Enhance and Grow U.S. LNG Trade to the EU
Posted May 3, 2019
Europe should be a growth market for U.S. natural gas. We share economic and security goals, and it’s important to the U.S. and European Union (EU) that Russia’s use of energy as a political weapon be neutralized.
All of these should foster significant growth in U.S.-EU liquefied natural gas (LNG) trade – much, much more than current levels, which are really just a sliver of the EU’s natural gas needs. There has been progress, but there is potential for the U.S. to supply even more natural gas to the EU. The commission’s Miguel Arias Cañete sounded the right themes:
“Natural gas will remain an important component of the EU's energy mix in the near future as we move towards cleaner sources of energy. Given our heavy dependence on imports, U.S. liquefied natural gas, if priced competitively, could play an increasing and strategic role in EU gas supply.”
In free markets, U.S. energy wins. Our industry believes in that. At the same time, there are a number of enhancements that foster more Trans-Atlantic LNG trade – outlined in this position paper issued jointly by API and the International Association of Oil & Gas Producers (IOGP). From the introduction:
[T]he oil and natural gas industry on both sides of the Atlantic strongly supports efforts to enhance market competition and remove barriers to market entry to ensure the free flow of LNG and LNG related services between the U.S. and E.U.
For the U.S. side, these enhancements include:
- Continued improvements to the federal review processes for U.S. LNG projects, to maintain transparent and consistent approval timelines. Specifically, the Federal Energy Regulatory Commission (FERC) and cooperating federal agencies should expedite a review process that can take three years and cost between $50 million and $100 million.
- A swifter and predictable time frame for U.S. Energy Department (DOE) export approvals to countries without a free-trade agreement, including all European Union nations – acknowledging DOE’s new approvals of the Driftwood project in Louisiana (Tellurian) and Port Arthur project in Texas (Sempra).
- U.S. executive branch agencies expanding efforts to promote U.S. LNG to include EU countries. This could include hosting reverse trade missions and technical workshops, offering business-to-business relationship building events and cooperating on project-specific pre-feasibility studies.
- Executive branch agencies highlighting existing U.S. industry standards and promote streamlined review processes to ensure the U.S. can build critical energy infrastructure in an efficient and timely manner while maintaining safety and operational performance.
It’s critically important that there be regulatory certainty, which will help encourage potential European LNG buyers to sign long-term offtake agreements with U.S. LNG providers. At the same time, we need infrastructure construction in this country to ensure that domestic natural gas can reach demand centers more efficiently and at lower cost, reducing volatility. This will facilitate increased flows of U.S. natural gas to other markets, including LNG to the EU.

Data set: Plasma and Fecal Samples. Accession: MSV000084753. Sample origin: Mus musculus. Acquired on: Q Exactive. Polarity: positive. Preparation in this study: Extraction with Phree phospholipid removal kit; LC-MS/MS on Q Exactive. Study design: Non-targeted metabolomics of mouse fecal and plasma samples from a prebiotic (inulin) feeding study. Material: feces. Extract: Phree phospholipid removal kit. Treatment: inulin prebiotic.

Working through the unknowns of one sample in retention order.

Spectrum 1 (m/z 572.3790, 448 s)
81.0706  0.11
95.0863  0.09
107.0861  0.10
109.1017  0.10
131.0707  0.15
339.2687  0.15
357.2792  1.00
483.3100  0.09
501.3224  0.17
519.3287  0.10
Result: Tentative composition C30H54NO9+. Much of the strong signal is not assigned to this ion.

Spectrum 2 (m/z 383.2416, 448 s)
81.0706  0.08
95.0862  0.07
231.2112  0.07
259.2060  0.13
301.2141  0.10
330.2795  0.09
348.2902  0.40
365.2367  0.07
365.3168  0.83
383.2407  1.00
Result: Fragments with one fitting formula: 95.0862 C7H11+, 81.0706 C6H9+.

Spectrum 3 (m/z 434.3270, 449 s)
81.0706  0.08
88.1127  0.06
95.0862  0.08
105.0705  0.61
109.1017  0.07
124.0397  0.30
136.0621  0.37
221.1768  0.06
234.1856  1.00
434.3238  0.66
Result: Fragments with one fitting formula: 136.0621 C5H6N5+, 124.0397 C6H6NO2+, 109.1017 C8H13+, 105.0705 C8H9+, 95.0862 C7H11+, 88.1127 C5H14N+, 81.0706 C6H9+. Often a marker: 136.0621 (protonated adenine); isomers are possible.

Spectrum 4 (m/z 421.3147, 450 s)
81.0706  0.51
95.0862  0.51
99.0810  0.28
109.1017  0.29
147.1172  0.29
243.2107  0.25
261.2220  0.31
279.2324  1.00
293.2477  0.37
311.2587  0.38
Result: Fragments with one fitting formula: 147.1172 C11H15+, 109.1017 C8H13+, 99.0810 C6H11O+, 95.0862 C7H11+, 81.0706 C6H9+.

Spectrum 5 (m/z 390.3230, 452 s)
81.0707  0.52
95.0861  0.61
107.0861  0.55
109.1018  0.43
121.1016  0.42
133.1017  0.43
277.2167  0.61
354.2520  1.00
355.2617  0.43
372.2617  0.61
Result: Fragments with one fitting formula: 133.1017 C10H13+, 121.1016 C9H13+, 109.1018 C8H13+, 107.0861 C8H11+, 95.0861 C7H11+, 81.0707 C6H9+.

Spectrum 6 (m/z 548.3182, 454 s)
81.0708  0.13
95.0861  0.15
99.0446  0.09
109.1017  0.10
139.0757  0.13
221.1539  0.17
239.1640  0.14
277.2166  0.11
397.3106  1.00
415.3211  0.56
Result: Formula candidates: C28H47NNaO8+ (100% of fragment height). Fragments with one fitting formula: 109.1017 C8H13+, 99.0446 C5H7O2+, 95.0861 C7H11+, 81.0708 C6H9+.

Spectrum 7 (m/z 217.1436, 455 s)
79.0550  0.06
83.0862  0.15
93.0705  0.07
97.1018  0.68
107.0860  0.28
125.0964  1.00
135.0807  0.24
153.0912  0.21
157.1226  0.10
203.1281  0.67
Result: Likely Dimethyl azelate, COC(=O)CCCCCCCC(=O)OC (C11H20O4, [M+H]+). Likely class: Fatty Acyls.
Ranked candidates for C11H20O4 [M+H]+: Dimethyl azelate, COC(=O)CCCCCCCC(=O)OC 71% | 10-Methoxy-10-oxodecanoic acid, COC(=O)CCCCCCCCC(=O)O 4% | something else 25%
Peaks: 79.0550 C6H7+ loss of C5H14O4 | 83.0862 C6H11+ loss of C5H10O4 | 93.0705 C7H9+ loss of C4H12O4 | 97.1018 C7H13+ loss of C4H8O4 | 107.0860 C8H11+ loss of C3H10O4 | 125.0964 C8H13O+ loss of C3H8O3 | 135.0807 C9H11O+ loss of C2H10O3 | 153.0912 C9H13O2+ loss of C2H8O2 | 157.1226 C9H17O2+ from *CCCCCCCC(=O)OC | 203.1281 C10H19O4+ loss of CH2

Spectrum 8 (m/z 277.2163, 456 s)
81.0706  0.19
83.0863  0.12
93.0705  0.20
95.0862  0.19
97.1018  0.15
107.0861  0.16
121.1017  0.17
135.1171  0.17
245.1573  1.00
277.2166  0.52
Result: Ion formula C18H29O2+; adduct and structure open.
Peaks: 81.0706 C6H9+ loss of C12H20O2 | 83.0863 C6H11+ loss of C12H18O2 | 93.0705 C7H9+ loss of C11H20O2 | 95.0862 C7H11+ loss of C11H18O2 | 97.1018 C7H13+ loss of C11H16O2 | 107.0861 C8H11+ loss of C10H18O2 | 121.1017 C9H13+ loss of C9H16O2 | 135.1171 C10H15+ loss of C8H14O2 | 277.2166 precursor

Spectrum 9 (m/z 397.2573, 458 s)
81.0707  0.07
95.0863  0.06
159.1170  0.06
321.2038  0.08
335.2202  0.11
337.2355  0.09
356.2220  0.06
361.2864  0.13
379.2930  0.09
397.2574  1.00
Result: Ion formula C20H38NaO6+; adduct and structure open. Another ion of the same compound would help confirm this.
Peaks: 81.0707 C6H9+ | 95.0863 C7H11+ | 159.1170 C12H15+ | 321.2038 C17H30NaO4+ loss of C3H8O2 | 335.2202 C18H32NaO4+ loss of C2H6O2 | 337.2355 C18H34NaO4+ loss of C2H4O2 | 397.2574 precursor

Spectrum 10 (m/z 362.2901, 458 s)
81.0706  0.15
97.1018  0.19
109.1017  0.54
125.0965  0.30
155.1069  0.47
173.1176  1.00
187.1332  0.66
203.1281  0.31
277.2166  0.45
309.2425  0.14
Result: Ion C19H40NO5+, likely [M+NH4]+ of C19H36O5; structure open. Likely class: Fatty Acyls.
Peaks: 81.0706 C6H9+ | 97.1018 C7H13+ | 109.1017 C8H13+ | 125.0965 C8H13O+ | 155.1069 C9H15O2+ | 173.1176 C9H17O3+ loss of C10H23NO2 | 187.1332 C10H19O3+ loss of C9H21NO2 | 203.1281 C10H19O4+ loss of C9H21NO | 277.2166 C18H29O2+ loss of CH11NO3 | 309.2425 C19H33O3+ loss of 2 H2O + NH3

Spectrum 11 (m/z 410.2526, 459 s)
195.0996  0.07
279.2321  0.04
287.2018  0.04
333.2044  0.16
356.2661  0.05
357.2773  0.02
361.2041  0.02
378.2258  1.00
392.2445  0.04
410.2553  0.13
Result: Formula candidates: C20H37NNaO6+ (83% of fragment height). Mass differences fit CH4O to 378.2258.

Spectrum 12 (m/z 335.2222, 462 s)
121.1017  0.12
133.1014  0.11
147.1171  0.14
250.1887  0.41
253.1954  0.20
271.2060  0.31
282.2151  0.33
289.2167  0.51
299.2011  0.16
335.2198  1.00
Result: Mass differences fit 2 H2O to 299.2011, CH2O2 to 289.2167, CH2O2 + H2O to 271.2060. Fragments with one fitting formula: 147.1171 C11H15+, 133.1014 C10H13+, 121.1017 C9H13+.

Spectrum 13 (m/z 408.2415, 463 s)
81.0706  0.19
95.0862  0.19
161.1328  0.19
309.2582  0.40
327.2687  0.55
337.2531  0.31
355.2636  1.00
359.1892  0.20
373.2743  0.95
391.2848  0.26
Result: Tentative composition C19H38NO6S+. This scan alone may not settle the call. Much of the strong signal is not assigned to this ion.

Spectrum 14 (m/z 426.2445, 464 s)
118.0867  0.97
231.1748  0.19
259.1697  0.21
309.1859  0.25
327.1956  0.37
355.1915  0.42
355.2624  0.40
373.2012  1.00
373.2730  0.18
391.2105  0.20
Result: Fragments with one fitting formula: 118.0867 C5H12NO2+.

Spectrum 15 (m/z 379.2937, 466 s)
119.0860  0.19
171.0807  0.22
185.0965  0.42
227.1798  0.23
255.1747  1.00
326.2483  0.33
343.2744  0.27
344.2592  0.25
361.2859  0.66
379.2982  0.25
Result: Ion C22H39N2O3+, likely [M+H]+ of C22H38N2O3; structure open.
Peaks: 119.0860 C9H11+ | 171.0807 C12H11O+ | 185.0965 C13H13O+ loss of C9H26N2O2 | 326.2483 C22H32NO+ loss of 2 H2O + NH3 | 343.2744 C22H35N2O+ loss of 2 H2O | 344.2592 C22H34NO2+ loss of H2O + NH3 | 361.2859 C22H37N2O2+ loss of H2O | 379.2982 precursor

As for Europe, the European Commission needs to:
- Consistently express confidence in the medium- and long-term role of natural gas (including its decarbonized form) – as Miguel Arias Cañete did above.
- Remove barriers to cross-border trade and support development of liquid natural gas hubs within Europe.
- Eliminate regulated prices for natural gas. They distort market competition in the EU and negatively impact the wholesale market.
- Encourage public entities and businesses to use LNG and compressed natural gas in road and maritime transportation – to take advantage of natural gas’ benefit in reducing carbon dioxide emissions.
- Avoid setting unduly restrictive natural gas quality specifications that could create unnecessary barriers for LNG to enter the EU.
These are positive steps to help increase U.S. LNG trade with Europe, which will help important allies by creating natural gas supply options. More broadly, LNG exports help stimulate domestic production and support energy jobs here at home.
The U.S. is poised to grow its LNG exports. The U.S. Energy Information Administration reports that the U.S. has been a net exporter of natural gas for more than 12 consecutive months:
It’s evidence of the strength of domestic production and growth in exporting capacity. With the API-IOGP recommendations detailed here, Europe as a destination market can be well supplied.
About The Author
Mark Green joined API after a career in newspaper journalism, including 16 years as national editorial writer for The Oklahoman in the paper’s Washington bureau. Previously, Mark was a reporter, copy editor and sports editor at an assortment of newspapers. He earned his journalism degree from the University of Oklahoma and master’s in journalism and public affairs from American University. He and his wife Pamela have two grown children and four grandchildren.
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